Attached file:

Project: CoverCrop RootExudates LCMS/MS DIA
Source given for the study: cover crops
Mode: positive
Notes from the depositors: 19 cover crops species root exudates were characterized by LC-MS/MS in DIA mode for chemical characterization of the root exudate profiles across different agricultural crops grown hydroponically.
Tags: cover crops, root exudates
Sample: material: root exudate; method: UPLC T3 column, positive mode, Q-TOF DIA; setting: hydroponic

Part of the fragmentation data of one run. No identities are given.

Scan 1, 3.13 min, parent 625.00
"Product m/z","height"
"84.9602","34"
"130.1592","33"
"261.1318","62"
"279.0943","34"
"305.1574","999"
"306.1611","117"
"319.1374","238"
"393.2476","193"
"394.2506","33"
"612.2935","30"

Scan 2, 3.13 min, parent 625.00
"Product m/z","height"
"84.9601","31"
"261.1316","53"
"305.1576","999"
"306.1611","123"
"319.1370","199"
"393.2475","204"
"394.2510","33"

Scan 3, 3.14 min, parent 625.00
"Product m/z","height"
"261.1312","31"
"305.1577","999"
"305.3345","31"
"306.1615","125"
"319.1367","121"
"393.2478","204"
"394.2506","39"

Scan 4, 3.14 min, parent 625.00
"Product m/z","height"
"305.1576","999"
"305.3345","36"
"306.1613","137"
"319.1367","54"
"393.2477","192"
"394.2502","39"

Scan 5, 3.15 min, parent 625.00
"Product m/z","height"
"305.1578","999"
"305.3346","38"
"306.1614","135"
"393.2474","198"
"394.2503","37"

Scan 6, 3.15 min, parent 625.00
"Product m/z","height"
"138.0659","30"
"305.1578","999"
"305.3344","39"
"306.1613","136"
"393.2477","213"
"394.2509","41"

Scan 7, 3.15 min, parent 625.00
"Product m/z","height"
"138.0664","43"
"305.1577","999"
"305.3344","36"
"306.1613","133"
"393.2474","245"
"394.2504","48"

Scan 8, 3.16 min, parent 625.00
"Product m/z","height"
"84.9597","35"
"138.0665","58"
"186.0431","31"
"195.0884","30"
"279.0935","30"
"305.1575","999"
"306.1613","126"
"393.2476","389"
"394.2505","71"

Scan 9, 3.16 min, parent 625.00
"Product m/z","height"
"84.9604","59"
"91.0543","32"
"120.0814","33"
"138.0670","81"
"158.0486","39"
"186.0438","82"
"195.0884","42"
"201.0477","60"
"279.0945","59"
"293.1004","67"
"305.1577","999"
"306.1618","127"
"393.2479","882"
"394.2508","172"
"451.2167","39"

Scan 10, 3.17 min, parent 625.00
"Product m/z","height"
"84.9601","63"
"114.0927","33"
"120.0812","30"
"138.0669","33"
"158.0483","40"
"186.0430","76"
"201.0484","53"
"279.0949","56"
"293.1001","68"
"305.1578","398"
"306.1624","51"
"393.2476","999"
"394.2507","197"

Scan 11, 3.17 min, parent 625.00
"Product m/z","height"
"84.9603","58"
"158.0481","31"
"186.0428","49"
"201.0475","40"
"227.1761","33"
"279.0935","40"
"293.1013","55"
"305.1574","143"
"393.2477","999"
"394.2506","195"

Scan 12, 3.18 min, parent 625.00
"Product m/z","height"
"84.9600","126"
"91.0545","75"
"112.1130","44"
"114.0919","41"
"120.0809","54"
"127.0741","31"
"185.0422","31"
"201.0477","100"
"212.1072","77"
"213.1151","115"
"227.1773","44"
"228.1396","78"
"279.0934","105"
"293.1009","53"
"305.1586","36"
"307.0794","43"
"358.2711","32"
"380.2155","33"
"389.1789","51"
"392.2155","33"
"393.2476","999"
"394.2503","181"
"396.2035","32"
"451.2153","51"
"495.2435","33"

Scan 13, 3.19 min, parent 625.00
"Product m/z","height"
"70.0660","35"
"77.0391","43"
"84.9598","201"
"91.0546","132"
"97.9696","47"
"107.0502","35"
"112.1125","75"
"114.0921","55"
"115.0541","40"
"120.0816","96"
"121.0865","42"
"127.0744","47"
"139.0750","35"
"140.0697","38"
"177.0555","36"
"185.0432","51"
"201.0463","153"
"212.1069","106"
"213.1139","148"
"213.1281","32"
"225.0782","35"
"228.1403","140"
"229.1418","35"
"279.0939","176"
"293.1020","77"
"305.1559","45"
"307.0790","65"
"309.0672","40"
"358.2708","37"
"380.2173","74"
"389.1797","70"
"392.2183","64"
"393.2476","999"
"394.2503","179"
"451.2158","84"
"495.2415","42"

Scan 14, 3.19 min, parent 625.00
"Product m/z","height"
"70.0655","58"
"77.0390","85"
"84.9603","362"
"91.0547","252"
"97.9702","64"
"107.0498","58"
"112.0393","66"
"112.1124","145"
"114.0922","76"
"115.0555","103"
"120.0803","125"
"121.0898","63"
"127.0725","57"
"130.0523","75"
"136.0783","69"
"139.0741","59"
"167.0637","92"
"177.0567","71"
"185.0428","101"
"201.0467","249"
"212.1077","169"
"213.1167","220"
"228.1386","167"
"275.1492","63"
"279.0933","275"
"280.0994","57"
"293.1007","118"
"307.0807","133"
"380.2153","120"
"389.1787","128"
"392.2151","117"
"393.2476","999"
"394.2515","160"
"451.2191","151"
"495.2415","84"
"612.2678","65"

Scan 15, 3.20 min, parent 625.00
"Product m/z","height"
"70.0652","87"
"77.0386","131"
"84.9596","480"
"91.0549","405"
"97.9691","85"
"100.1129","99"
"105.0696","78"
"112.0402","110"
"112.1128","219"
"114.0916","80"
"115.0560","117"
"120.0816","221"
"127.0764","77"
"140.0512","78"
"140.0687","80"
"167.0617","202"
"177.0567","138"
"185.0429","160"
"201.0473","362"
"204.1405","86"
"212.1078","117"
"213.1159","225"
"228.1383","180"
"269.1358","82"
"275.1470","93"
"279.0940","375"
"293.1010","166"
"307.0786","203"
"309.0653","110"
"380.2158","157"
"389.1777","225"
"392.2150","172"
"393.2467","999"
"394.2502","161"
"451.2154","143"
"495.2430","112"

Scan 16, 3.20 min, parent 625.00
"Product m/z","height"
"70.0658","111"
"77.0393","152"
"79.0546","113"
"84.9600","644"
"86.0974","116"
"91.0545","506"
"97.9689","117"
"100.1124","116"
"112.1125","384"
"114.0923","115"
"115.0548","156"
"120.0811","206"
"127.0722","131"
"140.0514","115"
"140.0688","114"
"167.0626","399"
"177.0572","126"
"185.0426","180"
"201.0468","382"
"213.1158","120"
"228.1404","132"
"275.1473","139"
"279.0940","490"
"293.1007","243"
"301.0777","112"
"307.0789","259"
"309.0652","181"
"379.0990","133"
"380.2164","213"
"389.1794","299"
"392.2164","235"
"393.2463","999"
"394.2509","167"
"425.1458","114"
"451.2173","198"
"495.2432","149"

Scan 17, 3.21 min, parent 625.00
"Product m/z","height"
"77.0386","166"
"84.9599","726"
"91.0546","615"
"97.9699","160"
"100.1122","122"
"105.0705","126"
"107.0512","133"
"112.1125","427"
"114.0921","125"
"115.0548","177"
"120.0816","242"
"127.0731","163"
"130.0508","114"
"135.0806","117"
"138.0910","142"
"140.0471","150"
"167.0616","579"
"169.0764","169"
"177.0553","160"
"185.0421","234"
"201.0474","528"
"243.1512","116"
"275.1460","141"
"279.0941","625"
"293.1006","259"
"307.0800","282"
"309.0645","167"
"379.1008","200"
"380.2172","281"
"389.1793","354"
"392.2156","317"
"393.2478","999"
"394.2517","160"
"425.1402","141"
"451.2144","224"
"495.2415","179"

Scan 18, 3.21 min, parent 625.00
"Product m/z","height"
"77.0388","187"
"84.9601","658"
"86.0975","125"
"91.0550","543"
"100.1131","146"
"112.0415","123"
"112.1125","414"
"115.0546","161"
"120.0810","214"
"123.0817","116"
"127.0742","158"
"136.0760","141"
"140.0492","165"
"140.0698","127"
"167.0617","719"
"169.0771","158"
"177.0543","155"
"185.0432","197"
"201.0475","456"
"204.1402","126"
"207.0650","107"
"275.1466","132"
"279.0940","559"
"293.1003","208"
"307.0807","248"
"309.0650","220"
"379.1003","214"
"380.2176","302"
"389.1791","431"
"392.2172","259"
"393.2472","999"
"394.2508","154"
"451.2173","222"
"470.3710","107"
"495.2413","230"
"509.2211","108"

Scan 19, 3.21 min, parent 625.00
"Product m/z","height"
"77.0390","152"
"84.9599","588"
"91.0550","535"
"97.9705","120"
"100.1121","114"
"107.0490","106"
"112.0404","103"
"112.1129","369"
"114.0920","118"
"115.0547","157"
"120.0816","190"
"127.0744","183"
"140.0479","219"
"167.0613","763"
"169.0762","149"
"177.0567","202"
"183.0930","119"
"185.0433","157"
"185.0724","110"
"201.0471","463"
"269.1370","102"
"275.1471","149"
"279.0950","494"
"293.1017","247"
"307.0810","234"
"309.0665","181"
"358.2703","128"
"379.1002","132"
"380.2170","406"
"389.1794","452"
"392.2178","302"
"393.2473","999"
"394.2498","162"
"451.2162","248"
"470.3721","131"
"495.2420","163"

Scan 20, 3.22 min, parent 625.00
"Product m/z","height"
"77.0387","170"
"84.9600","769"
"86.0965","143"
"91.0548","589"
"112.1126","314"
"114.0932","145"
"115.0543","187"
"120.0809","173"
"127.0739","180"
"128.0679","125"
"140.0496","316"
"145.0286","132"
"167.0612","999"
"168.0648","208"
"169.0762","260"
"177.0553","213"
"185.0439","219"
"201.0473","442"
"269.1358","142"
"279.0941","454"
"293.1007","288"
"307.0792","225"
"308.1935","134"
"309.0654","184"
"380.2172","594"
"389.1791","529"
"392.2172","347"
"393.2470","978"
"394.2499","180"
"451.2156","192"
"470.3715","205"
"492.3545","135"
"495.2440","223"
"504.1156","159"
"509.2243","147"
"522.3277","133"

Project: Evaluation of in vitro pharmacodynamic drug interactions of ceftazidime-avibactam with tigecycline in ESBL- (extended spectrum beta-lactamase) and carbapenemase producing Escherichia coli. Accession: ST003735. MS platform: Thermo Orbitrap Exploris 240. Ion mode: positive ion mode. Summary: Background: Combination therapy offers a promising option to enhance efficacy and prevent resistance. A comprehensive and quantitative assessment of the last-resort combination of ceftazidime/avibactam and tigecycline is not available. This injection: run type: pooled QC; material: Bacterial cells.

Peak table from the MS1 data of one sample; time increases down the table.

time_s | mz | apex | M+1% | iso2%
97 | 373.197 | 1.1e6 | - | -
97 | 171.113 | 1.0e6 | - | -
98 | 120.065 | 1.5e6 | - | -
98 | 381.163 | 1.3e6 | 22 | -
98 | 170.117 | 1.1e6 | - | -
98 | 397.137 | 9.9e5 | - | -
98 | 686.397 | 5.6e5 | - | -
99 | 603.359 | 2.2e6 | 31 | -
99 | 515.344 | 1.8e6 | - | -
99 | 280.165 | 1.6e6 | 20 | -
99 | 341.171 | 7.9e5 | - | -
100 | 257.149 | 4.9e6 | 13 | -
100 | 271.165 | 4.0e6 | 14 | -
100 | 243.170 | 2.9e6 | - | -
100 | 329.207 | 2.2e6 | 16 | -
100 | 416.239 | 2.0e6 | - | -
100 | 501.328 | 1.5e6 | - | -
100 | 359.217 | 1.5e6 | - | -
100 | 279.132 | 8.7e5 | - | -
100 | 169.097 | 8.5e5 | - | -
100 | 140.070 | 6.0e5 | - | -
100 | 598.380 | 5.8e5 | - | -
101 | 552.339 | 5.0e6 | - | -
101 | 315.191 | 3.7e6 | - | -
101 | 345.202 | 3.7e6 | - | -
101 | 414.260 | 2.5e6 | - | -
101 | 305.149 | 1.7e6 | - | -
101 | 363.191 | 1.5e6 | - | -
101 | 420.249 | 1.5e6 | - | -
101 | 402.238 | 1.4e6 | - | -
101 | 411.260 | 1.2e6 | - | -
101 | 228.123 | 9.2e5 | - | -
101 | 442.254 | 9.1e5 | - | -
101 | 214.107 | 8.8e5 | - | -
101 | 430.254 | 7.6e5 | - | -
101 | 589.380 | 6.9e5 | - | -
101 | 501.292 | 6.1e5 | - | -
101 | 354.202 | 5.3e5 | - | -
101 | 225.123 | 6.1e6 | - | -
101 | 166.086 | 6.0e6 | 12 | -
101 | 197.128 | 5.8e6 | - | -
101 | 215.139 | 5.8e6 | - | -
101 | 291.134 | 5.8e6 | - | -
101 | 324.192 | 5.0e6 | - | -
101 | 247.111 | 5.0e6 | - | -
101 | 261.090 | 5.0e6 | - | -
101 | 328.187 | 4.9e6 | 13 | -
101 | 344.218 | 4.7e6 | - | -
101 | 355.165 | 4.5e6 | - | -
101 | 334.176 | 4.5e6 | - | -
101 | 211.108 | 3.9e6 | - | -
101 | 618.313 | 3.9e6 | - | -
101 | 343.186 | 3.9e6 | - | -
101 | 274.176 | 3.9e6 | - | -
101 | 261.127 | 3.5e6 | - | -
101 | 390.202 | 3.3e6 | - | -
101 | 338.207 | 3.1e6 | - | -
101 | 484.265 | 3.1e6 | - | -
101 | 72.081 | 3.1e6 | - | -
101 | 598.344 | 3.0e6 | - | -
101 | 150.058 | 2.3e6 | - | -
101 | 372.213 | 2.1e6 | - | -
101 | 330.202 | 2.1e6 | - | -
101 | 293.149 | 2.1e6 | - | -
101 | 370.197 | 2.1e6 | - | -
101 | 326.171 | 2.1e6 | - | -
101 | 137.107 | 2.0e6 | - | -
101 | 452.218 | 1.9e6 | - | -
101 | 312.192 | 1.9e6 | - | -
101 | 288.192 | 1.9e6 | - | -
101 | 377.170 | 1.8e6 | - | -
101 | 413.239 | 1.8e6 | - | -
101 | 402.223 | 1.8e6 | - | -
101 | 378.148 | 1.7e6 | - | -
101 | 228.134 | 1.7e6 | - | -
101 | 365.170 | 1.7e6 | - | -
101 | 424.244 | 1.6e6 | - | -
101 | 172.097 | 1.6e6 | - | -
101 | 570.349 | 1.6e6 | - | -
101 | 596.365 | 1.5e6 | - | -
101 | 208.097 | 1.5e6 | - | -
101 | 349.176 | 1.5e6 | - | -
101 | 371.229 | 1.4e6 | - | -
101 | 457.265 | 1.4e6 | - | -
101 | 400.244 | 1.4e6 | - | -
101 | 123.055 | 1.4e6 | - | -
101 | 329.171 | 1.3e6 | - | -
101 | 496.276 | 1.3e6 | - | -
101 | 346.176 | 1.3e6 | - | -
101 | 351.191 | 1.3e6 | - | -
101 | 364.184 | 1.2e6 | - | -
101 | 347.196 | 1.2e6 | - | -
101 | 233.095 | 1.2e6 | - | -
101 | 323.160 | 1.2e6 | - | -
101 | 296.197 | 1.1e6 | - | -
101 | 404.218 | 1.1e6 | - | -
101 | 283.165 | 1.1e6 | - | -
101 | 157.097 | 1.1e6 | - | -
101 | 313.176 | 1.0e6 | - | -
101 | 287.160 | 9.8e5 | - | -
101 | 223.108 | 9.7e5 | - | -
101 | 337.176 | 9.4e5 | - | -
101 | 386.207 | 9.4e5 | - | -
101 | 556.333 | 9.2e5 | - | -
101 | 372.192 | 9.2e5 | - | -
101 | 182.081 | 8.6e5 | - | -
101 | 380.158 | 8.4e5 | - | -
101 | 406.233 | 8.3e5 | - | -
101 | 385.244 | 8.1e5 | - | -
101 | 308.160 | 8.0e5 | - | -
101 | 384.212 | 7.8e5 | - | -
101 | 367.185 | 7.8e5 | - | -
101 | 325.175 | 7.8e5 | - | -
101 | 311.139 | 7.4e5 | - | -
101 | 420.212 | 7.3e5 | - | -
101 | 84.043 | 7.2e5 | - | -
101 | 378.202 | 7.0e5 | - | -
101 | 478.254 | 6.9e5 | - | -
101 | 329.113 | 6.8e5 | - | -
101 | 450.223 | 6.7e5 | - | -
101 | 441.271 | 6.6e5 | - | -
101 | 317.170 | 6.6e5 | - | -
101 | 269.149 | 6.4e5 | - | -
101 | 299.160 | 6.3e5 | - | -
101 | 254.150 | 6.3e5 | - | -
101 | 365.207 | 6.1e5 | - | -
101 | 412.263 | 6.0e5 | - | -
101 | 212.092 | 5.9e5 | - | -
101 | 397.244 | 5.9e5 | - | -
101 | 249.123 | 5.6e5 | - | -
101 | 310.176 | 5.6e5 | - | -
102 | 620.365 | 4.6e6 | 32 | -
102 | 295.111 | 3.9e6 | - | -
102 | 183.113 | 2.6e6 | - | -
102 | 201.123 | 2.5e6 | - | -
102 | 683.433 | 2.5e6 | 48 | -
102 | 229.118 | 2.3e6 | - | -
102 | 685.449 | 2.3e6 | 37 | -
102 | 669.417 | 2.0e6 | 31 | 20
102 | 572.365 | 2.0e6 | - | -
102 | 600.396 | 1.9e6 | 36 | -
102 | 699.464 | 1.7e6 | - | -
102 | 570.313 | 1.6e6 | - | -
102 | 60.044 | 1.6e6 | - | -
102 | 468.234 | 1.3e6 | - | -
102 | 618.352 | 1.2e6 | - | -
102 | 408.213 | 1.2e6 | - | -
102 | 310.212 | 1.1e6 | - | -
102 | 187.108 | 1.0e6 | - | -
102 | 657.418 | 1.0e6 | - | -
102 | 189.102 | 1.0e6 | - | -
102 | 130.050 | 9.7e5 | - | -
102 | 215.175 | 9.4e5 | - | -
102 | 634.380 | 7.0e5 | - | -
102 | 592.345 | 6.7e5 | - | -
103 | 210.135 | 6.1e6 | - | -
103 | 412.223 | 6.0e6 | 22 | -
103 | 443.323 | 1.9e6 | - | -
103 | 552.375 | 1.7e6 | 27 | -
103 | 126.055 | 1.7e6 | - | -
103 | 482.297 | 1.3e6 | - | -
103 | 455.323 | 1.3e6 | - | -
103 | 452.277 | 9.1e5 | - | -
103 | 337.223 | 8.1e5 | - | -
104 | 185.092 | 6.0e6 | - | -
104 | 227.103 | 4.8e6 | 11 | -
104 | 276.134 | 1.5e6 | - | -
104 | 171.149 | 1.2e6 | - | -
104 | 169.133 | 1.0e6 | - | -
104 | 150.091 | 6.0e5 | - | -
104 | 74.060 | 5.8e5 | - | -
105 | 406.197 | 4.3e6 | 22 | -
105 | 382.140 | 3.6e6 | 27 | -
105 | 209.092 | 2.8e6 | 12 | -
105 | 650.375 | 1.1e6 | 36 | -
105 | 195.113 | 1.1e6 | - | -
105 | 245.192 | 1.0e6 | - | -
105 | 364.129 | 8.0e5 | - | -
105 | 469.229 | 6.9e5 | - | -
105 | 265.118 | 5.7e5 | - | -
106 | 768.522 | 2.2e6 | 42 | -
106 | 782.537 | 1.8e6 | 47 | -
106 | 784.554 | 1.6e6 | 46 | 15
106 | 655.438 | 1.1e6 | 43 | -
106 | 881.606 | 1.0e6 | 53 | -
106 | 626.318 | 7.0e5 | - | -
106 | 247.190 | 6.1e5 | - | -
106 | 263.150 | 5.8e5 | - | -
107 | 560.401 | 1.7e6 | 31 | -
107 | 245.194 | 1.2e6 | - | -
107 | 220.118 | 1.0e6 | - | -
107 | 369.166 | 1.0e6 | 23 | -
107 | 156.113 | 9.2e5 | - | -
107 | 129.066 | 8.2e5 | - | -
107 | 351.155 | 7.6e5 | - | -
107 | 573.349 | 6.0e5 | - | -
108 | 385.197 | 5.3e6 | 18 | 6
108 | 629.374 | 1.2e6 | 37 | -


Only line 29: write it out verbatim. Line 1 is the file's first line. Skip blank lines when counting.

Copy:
Scan 3, 3.14 min, parent 625.00